Deke Richards, who as part of the songwriting and production team known as the Corporation was responsible for many of Motown Records' signature songs, died Sunday at a hospice in Bellingham, Wash., of esophageal cancer, according to a statement from his record label. He was 68.
Born Dennis Lussier in Los Angeles, Richards helped launch the Jackson 5 to stardom by co-creating -- alongside Alphonzo Mizell, Freddie Perren and Motown founder Berry Gordy -- the family band's first three No. 1 hits: "I Want You Back," "ABC" and "The Love You Save."
"I was basically in charge of the Jackson 5 -- all their creative, when it came down to the studio and all their creative endeavors," Richards once told Rolling Stone. He went on to write additional songs for the group, including "Mama's Pearl" and "Maybe Tomorrow."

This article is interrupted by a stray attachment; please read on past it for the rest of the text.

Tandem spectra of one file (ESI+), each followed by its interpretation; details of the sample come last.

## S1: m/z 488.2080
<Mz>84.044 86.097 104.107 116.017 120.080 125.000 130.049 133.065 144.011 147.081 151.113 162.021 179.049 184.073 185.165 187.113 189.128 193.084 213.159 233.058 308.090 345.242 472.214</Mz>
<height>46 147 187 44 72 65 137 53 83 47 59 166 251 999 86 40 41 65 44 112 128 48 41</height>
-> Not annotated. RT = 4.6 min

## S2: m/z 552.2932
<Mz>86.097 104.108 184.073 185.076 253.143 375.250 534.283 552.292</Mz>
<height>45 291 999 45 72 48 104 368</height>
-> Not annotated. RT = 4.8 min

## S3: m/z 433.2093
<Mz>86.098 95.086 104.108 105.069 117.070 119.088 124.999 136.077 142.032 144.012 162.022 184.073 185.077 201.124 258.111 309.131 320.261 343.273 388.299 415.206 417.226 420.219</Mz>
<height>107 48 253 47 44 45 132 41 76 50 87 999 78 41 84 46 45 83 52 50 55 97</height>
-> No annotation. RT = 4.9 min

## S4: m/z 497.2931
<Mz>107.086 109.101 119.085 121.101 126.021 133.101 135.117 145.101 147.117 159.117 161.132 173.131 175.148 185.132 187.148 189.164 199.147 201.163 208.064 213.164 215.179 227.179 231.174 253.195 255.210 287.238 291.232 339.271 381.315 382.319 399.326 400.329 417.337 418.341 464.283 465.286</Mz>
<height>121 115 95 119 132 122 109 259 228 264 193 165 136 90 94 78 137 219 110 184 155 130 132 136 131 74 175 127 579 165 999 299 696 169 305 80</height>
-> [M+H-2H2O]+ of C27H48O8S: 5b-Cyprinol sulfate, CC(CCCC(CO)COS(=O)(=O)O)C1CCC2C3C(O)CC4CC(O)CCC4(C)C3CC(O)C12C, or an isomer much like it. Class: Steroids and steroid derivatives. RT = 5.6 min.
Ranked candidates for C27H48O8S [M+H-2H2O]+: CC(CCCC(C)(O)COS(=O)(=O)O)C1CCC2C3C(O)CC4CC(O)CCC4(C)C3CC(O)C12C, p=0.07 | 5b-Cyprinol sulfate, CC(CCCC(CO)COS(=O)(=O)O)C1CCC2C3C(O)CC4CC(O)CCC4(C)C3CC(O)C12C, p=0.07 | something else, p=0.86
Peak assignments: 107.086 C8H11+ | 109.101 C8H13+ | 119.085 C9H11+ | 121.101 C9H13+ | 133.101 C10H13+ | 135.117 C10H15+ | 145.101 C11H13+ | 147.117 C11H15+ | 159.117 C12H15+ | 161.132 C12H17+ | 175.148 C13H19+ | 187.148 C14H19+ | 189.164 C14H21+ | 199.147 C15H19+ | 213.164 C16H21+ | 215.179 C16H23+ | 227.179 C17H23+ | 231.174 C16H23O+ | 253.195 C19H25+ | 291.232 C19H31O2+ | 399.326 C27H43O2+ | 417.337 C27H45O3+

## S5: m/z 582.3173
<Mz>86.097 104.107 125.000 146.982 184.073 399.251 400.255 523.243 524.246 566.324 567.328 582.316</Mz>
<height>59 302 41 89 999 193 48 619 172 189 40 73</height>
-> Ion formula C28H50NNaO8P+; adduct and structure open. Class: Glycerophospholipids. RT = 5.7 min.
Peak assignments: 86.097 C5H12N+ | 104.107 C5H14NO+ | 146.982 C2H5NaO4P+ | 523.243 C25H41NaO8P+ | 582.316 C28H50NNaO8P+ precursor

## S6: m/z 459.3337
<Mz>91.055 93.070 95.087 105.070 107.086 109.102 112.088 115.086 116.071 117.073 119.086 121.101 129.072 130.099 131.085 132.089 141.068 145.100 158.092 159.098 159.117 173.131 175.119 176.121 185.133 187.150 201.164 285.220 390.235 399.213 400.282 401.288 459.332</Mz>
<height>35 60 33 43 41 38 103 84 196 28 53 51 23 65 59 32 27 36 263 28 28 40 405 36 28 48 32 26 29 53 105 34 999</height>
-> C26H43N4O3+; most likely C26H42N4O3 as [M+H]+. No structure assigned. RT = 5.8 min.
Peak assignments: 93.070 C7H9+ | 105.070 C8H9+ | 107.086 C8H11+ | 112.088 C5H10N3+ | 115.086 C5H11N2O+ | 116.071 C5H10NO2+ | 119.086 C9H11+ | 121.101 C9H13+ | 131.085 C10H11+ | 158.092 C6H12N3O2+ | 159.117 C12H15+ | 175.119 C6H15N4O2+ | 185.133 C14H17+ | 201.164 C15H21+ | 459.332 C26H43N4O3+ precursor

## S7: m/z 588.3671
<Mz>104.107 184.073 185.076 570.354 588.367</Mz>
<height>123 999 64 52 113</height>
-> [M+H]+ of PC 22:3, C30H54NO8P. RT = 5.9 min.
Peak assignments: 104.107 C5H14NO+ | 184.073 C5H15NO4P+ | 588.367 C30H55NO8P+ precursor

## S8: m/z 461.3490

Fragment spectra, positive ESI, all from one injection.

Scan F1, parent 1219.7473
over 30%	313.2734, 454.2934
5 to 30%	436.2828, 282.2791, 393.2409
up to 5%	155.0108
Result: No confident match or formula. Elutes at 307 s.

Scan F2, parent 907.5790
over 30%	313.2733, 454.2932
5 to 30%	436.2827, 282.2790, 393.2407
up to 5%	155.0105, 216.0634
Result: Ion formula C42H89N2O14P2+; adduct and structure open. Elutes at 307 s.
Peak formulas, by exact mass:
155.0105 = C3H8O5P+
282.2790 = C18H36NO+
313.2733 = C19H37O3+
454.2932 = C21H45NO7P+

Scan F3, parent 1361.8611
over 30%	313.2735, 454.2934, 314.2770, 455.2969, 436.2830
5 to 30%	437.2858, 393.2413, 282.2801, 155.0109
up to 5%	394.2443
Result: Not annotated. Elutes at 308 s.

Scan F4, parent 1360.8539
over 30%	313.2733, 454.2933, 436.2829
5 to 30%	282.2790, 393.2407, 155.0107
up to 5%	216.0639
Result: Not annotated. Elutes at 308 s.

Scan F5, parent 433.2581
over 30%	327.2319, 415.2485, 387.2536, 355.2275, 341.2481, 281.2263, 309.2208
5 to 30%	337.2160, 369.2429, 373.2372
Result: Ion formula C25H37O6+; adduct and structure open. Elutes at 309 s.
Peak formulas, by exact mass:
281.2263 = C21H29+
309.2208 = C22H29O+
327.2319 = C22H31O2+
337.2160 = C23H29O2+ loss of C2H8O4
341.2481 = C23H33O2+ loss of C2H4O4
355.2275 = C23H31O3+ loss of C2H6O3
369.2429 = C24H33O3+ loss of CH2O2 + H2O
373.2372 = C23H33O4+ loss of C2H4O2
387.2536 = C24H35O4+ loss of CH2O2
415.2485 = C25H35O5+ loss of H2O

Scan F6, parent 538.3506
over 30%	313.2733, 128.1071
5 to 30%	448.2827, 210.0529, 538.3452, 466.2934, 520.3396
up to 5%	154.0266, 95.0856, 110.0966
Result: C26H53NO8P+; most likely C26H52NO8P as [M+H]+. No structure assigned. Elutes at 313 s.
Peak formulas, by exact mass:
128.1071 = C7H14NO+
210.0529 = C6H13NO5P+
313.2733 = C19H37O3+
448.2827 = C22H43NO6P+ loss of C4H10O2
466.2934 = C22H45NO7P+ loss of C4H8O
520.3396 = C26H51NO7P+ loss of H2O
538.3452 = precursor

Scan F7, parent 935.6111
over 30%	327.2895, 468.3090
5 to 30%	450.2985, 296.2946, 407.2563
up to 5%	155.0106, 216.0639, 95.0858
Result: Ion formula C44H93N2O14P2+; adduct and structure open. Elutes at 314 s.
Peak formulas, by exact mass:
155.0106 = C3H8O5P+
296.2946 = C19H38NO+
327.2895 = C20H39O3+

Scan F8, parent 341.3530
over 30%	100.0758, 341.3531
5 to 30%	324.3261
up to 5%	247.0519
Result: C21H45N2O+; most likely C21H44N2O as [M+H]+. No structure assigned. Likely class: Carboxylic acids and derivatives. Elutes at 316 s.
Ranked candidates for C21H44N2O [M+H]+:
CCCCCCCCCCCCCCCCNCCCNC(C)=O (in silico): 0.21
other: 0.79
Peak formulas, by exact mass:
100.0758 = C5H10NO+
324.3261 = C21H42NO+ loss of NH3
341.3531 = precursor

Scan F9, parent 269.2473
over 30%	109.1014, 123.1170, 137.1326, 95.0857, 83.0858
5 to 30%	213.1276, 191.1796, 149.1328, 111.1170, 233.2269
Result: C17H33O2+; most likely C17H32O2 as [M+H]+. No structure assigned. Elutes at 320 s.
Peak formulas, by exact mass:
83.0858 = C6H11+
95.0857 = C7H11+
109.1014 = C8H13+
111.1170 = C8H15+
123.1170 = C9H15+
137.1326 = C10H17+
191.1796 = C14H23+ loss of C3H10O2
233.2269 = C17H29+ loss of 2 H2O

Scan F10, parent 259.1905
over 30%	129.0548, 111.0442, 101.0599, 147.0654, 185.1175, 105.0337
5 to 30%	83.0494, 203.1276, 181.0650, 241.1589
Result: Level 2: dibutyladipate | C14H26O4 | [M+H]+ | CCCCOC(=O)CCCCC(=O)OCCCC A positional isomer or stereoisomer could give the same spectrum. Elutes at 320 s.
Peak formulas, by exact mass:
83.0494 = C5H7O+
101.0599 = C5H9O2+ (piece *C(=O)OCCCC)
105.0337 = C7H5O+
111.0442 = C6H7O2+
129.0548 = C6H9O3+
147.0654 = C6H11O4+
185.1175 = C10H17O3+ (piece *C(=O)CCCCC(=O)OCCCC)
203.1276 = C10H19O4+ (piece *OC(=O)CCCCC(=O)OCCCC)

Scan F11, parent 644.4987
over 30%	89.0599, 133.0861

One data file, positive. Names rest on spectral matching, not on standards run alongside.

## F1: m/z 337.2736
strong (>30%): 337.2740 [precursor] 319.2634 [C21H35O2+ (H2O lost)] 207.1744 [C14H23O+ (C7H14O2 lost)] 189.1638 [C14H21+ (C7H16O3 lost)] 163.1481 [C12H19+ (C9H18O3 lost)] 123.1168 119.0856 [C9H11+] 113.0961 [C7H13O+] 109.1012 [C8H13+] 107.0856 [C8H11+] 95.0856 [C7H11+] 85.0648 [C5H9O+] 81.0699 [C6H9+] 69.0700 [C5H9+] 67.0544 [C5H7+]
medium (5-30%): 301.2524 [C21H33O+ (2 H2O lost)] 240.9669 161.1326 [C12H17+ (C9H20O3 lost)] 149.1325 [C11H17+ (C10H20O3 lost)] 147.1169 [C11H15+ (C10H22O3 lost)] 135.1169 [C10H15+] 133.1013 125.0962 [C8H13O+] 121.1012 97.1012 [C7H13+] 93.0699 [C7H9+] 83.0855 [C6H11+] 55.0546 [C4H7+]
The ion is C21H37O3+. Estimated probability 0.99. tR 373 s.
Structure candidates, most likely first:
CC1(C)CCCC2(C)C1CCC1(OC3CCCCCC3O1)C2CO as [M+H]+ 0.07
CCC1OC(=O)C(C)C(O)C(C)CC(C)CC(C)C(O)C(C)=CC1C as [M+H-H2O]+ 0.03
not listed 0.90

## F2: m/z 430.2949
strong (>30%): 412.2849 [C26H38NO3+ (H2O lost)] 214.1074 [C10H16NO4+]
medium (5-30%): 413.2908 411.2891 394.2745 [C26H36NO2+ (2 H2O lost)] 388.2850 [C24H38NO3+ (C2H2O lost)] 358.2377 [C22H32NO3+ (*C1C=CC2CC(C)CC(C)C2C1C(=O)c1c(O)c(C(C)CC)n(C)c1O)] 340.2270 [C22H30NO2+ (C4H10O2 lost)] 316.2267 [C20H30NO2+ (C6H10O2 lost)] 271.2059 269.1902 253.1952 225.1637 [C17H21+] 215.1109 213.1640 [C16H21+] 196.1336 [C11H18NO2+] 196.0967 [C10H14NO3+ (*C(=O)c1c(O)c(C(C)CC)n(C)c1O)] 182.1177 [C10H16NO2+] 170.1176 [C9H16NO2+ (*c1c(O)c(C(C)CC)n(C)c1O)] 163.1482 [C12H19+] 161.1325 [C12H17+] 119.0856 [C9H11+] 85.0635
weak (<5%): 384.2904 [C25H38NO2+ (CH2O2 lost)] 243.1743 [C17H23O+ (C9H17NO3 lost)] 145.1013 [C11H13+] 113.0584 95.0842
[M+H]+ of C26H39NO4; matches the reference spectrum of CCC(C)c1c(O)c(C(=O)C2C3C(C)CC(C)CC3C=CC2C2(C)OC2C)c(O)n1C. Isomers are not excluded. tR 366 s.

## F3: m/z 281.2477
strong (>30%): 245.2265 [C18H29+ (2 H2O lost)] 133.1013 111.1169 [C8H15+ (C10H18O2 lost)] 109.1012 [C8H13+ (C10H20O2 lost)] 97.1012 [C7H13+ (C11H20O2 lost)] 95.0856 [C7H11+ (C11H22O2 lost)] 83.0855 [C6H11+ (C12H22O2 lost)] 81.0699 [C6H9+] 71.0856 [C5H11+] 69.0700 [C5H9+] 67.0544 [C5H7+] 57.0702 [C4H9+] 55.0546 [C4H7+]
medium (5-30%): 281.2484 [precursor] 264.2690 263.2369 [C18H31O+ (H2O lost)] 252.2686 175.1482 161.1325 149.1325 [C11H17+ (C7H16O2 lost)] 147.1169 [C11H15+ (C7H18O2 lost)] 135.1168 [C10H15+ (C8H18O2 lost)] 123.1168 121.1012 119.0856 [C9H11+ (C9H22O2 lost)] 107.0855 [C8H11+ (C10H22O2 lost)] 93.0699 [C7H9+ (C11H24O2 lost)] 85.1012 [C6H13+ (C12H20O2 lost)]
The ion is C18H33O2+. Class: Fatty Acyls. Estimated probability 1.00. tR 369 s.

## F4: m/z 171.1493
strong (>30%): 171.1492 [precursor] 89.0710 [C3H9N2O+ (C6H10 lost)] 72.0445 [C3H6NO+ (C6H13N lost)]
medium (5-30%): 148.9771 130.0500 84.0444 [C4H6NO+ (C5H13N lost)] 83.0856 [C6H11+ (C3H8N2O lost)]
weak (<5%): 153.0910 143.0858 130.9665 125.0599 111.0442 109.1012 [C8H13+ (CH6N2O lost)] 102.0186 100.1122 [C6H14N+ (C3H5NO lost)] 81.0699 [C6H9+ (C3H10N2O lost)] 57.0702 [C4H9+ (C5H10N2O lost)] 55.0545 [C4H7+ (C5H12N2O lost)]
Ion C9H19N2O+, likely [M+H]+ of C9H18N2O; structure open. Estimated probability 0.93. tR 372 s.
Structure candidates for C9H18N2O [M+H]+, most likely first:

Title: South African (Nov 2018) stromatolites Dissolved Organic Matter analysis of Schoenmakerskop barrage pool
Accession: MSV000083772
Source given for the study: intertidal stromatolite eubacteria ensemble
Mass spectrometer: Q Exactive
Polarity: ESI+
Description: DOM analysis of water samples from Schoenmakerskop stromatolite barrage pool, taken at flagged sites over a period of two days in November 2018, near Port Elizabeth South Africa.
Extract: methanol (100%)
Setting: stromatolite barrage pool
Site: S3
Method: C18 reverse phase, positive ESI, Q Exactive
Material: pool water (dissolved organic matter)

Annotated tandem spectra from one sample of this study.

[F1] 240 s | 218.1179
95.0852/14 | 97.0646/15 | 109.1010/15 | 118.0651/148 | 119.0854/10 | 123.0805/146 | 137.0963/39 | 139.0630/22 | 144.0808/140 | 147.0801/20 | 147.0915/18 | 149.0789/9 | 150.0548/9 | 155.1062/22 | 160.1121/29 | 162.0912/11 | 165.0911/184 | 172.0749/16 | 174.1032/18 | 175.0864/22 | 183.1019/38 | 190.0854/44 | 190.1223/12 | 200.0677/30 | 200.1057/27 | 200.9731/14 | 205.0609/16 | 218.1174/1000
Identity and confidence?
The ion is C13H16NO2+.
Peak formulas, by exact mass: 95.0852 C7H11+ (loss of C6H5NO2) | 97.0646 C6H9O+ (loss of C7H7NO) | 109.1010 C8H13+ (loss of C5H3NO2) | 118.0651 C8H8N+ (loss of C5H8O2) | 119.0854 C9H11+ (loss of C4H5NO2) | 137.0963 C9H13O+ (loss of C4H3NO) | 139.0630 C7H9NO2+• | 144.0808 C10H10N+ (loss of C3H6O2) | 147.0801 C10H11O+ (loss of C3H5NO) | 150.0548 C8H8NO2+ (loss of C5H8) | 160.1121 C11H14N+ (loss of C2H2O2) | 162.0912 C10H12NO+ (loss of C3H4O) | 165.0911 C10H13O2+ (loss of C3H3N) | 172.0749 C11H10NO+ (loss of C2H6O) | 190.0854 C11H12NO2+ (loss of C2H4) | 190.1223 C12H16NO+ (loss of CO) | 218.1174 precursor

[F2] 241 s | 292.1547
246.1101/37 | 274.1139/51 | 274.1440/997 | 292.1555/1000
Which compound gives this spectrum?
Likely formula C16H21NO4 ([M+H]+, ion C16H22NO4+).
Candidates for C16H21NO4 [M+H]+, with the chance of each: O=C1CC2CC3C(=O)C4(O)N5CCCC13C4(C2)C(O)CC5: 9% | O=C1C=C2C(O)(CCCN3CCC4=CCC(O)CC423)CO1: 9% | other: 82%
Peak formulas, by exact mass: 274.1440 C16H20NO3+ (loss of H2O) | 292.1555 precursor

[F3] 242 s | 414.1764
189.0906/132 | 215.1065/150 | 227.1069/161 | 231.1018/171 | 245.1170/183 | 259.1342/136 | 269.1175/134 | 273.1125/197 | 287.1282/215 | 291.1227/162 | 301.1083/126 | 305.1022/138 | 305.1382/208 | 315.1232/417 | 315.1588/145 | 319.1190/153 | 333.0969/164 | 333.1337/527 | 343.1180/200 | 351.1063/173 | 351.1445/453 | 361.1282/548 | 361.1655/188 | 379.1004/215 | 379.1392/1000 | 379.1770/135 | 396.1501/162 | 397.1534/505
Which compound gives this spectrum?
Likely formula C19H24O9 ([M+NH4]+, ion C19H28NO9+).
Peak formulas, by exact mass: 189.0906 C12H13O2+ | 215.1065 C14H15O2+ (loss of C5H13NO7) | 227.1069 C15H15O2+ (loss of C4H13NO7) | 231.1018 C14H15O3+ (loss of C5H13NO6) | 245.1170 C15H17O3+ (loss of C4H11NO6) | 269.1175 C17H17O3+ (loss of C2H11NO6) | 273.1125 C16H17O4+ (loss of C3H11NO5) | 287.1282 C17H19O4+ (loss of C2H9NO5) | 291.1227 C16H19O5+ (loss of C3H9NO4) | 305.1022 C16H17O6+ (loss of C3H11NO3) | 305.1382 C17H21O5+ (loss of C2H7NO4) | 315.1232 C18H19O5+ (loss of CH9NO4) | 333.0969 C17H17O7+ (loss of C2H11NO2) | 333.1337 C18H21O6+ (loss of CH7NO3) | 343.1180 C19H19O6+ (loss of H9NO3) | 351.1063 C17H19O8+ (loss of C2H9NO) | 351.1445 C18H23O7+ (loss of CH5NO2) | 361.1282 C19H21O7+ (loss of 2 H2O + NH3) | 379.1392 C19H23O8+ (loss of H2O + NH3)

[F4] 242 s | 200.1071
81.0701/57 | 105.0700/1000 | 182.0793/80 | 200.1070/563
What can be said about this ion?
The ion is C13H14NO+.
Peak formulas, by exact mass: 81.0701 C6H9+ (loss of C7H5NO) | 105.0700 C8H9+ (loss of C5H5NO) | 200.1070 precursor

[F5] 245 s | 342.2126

Richards also worked with Diana Ross & the Supremes and Martha Reeves & the Vandellas, among other artists.
More recently he helped assemble several Motown box sets and created a website dedicated to vintage movie posters.
Richards is survived by his wife, a brother and two nephews.